Lead CRA Q&A: Meeting with a Principal Investigator

my PI thinks they are too important to meet with my CRA

Anonymous commented in…Routine Monitoring Visits“:
Could you please give advice about how to deal with the “difficult” Principal Investigator who doesn’t want to meet you despite the numerous efforts to persuade him? Any recommendation would be very appreciated! –May 26, 2011 2:54 PM

The Lead CRA responds…

Thank you for a great question.  I’ve partially addressed it before in a post from the archives called “Who’s Running this Study?”  Even though Principal Investigators (PI) have made a commitment to personally oversee the safety and conduct of the trial (In the US, see FAQ for FDA Form 1572) they often can’t find time to actually meet with the monitors during our visits.  This happens quite often so I definitely want to address your question.  Remember, that there is no regulatory mandate that we talk to the PI but certainly it is a best practice.  However, I don’t want to understate the importance of regularly briefing with the PI.  Remember from my post on Routine Monitoring Visits that the PI discussion is an opportunity to address important topics that affect conduct, can positively impact data reliability and validity, and ensure vigilance in reviewing ongoing subject safety.  If your trial is still recruiting, meeting with the PI can be instrumental in influencing study enrollment (related post).

My interest when I am monitoring is to meet all of my objectives as efficiently as possible and leave the site as soon as I have met my goals.  Guess what though, doctors are busy.  In turn, I offer my PIs flexibility where I can.  I do not insist that they drop everything and meet with me each visit.  Generally, I have more success when I schedule an appointment time (say 15-30 minutes) in my confirmation letter and confirm it a few days before arriving.  If the PI truly can’t meet though, a telephone contact within 10 days of the visit will be an effective alternative for communicating important findings during the visit, pending items for resolution, or general study updates or training.  I document the call in my report, in a separate telephone contact report for the TMF, and/or an email recap.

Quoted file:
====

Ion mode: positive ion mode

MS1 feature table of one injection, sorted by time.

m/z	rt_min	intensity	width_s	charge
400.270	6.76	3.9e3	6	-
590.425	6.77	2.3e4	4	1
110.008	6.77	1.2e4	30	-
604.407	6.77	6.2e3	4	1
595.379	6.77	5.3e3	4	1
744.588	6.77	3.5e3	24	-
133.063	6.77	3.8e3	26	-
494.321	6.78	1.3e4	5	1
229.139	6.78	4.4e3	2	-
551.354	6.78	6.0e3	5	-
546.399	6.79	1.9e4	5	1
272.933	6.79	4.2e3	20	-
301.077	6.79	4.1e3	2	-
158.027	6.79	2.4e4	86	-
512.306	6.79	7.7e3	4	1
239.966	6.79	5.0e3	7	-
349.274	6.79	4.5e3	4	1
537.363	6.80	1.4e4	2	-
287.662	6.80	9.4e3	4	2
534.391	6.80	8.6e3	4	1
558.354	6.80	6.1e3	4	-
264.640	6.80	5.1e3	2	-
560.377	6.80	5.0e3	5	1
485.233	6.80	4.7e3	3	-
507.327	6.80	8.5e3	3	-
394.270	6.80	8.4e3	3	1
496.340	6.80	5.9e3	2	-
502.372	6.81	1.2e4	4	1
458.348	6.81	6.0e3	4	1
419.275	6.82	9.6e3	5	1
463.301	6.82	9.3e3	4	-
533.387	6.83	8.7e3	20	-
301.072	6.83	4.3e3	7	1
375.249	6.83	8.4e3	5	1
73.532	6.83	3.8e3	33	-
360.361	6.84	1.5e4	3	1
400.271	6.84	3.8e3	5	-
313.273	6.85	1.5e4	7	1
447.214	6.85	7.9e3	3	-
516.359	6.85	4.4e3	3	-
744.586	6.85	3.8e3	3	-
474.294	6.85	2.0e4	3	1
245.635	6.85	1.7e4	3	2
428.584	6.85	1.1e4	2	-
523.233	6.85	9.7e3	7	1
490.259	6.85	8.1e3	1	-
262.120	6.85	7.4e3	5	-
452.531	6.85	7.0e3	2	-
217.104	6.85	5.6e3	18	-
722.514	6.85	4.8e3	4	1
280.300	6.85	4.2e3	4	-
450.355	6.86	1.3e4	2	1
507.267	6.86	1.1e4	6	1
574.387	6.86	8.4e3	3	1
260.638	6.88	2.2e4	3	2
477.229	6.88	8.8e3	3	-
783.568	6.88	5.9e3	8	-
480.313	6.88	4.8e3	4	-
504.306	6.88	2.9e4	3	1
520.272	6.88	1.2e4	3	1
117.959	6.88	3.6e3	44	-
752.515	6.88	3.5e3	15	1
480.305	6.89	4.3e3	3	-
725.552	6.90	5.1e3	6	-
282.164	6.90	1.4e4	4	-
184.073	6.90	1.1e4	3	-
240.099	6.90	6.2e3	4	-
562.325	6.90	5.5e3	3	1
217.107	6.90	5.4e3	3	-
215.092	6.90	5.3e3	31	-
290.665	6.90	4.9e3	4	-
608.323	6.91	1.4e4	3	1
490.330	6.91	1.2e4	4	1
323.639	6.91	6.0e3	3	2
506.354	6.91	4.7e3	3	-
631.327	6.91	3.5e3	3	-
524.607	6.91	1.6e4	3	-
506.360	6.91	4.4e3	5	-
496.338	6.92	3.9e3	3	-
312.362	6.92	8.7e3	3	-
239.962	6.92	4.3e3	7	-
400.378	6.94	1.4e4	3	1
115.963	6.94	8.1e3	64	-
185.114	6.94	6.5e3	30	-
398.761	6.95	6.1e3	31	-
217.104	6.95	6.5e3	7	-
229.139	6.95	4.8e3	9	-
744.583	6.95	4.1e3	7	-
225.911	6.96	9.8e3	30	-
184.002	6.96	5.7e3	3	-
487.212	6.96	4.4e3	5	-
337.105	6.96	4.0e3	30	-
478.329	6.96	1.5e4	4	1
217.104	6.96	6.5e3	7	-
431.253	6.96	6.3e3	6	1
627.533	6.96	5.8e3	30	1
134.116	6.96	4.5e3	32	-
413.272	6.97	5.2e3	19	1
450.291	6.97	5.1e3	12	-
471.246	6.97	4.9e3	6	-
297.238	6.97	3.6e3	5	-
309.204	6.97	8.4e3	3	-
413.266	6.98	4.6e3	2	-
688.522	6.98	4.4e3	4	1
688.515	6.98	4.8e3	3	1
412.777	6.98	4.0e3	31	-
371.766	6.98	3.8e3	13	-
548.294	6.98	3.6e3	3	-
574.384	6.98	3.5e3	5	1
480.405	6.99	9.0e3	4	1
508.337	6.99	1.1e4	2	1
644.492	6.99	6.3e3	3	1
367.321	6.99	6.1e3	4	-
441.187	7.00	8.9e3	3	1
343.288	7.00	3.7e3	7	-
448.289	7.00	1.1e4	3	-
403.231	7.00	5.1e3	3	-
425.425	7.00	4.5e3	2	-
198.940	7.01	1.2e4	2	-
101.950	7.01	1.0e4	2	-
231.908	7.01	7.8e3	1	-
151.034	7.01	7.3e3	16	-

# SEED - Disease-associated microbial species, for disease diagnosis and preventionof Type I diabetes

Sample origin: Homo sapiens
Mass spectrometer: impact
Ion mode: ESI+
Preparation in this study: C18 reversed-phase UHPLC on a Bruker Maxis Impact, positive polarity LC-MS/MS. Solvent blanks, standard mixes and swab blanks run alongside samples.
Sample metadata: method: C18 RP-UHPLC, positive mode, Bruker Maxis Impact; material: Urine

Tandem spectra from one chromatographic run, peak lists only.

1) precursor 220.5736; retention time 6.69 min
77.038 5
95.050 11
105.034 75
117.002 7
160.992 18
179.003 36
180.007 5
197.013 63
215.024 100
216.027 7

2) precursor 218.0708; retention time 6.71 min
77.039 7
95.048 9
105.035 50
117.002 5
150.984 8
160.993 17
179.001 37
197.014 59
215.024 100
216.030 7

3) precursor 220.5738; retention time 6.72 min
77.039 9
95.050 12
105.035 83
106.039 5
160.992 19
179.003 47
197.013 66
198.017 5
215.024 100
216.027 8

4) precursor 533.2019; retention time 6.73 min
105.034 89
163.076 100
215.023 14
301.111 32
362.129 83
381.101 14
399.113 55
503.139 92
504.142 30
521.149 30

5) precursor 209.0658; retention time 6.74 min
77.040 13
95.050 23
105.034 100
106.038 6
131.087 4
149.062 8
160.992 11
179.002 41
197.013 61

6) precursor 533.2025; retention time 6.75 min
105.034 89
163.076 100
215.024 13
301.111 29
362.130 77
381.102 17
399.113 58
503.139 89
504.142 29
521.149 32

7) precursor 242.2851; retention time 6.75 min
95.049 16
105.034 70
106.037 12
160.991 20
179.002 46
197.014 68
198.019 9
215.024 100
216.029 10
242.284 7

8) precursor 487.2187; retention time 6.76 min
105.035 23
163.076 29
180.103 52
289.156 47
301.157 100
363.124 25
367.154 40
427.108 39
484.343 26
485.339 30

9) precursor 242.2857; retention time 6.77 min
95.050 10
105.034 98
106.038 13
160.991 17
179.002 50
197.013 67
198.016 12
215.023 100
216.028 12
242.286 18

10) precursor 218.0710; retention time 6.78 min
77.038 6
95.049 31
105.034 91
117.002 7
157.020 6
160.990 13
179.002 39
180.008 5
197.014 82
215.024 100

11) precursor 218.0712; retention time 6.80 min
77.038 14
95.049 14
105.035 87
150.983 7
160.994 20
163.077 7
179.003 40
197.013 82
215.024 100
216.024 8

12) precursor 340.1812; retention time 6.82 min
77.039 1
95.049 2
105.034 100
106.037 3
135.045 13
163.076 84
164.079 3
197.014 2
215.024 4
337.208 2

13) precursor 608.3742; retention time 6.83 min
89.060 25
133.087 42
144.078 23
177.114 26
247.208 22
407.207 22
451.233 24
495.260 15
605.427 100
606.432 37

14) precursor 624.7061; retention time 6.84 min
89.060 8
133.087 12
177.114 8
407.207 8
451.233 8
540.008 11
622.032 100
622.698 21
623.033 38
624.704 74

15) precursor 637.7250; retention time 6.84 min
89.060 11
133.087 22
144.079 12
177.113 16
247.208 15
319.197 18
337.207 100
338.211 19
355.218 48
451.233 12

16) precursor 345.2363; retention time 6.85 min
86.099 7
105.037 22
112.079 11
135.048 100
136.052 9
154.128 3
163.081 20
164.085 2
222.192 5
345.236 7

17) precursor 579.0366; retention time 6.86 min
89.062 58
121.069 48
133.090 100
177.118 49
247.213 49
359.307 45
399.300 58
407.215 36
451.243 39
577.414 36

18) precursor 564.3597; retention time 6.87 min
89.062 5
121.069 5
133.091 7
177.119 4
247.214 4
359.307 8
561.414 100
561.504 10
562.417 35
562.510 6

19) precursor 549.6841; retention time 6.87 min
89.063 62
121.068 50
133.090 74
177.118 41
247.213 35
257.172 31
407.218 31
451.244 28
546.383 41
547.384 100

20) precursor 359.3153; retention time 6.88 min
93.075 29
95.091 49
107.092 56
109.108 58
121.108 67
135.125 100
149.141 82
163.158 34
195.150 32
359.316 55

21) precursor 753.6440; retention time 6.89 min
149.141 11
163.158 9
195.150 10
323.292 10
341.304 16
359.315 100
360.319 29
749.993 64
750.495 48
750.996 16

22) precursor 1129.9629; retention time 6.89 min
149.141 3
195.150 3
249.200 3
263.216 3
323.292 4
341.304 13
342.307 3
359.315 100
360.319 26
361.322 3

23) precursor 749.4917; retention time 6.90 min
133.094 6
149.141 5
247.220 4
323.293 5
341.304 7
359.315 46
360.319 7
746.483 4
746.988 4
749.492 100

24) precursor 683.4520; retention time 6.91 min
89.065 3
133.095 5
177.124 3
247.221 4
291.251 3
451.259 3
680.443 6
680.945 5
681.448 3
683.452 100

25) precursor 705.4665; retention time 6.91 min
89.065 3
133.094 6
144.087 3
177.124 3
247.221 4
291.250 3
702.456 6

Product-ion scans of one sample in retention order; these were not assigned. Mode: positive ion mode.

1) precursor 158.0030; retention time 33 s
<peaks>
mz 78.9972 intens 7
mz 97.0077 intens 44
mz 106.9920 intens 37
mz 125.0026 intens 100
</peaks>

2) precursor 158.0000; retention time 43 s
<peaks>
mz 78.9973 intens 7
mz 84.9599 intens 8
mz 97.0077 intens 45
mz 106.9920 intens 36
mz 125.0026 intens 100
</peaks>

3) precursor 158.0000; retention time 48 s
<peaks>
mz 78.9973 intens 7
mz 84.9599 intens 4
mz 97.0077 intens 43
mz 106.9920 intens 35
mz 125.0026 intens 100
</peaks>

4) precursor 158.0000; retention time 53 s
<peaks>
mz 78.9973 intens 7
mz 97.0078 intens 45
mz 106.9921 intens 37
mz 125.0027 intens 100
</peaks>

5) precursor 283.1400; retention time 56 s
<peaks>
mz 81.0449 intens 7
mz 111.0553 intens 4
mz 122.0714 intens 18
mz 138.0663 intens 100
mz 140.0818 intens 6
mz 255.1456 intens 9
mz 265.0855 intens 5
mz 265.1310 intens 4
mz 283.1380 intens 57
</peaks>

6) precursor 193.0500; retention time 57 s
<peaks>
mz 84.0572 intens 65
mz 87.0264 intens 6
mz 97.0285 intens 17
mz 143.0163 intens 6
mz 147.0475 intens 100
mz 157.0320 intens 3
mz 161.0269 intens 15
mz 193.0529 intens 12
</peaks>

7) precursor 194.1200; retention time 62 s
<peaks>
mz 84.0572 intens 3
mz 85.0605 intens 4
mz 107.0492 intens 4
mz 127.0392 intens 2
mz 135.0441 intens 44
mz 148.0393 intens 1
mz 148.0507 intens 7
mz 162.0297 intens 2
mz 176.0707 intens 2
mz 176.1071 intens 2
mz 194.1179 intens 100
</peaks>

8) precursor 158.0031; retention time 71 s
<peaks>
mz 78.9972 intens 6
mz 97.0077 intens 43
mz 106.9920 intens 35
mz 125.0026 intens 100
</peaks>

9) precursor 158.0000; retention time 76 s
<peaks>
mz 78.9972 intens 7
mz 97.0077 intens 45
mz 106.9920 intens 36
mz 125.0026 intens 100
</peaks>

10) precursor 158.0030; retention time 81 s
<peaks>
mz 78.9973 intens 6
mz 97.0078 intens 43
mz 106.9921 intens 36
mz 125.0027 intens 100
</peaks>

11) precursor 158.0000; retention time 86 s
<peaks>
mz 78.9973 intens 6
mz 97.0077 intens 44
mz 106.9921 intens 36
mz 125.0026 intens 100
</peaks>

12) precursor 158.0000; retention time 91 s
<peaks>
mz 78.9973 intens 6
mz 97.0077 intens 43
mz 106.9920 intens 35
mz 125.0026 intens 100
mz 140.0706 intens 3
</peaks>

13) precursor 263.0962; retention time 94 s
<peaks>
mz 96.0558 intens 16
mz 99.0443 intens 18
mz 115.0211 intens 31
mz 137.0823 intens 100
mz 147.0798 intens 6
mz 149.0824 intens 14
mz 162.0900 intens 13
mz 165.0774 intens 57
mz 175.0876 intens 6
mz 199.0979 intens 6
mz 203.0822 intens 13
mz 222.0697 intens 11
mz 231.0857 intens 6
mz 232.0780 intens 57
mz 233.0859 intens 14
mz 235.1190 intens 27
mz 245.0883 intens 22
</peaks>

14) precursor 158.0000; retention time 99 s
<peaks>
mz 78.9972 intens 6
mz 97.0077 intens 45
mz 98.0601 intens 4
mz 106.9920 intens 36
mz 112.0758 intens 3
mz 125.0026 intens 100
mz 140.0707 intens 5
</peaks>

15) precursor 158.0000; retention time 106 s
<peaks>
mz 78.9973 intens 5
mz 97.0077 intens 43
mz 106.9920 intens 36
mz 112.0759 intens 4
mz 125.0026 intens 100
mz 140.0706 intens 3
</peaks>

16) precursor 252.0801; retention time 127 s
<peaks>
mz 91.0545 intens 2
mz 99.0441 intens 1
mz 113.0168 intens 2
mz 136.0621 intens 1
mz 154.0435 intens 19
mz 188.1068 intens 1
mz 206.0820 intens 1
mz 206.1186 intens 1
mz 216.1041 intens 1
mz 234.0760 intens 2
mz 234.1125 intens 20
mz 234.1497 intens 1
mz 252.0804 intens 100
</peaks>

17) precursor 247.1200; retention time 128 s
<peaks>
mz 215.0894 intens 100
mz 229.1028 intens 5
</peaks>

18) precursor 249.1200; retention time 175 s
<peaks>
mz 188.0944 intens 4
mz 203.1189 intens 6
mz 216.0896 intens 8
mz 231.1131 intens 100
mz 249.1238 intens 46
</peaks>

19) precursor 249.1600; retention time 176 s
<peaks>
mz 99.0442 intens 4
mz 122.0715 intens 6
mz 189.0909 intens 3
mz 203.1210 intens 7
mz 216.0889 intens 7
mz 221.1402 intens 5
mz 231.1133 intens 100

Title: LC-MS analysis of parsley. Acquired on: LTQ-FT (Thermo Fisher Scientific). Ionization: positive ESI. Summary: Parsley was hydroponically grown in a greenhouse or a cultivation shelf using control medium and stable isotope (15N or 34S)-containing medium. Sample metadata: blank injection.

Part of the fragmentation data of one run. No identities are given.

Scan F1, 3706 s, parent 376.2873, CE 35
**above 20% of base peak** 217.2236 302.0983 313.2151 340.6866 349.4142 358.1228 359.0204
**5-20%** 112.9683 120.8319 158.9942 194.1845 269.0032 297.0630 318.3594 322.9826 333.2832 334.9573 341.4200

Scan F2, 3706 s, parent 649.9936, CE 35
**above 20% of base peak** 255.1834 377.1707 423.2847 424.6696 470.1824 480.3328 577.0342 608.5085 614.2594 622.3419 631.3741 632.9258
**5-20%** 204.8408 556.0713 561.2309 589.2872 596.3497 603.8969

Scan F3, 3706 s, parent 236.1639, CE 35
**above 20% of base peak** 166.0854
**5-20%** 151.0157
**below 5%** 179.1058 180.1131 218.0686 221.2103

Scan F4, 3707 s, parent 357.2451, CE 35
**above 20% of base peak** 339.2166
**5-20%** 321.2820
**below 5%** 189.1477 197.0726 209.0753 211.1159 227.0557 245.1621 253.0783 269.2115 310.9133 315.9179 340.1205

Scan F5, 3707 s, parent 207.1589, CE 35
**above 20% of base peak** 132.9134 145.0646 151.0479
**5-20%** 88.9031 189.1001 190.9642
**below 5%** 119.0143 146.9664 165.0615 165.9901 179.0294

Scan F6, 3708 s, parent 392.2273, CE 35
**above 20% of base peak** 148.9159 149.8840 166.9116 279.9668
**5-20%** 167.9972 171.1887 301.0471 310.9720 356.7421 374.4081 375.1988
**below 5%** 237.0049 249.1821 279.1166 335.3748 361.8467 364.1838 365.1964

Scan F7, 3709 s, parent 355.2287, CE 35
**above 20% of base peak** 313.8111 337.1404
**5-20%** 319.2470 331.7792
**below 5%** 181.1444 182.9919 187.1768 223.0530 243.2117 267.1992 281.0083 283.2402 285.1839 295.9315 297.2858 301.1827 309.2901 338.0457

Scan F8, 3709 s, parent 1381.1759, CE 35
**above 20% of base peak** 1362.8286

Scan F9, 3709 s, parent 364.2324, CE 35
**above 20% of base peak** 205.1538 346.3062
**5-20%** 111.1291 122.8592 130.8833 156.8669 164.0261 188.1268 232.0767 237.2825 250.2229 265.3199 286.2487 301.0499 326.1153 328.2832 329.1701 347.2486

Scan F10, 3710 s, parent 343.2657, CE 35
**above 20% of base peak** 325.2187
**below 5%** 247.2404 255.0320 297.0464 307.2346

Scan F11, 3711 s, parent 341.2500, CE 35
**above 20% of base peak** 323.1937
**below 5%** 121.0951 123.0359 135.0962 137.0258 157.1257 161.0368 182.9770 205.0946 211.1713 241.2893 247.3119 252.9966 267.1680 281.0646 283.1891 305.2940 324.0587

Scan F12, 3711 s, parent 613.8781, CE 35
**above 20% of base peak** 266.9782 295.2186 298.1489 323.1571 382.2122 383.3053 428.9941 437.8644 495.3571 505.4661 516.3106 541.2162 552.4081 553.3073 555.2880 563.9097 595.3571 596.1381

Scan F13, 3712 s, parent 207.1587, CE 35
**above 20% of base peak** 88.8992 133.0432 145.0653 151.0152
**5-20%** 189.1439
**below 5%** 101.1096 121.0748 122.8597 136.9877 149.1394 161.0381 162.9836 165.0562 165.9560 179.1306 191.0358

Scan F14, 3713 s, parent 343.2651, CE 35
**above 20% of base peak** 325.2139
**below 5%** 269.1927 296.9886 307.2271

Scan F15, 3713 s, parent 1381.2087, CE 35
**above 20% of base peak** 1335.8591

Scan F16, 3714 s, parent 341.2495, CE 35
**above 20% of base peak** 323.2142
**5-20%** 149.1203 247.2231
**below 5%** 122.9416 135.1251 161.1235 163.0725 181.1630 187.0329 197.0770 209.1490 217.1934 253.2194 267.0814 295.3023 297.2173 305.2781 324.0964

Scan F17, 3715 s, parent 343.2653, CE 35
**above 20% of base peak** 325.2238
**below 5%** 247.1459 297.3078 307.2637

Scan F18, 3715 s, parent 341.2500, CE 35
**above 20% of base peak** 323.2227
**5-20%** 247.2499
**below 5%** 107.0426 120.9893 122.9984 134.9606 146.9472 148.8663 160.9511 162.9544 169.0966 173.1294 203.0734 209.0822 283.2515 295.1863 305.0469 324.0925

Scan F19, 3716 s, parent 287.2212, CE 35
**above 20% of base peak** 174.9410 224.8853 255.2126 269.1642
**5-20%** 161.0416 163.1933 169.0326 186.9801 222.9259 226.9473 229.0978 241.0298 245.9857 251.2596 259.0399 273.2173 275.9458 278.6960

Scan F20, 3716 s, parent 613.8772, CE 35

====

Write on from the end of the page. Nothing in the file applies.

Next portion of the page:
tackle them with your visit

Trick your PI into a meeting! Tell the doctor there is a party they must attend and then tackle them with your visit findings – just kidding!

Part of our goals as monitors are to prepare PIs for audits and also to influence operations of a trial.  We help bring corrective action for any missed procedures and help them document anything that may need to support the record of conduct down the road.  We help them defend their data and demonstrate that patient safety is protected.  The PI meeting furthers these goals so it is important to budget time for it.  Don’t use the meeting just to criticize the “difficult” PI and the study site staff.  Give them kudos and tell them what is going well and also where improvements may be needed.

If you pitch the PI meeting like this, act accordingly, and are respectful of the PI’s time then the meetings are more productive and more likely to occur.  As you build a relationship with your PIs, they will see that you are committed to helping them conduct the trial properly.  As your PIs grow to trust you as a partner to their site, they are more likely to make time to meet with you.


Reader questions may have been edited for spelling or grammar, for reasons of anonymity, truncated, or edited in other ways although the main content remains unchanged.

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About The Author

The Lead CRA

Nadia started The Lead CRA blog in 2007. She is now lead author for ClinOps Toolkit. Nadia is currently working as a Clinical Program Manager at a small specialty pharmaceutical company in the San Francisco Bay Area. You can reach Nadia via email at leadcra@clinopstoolkit.com anytime.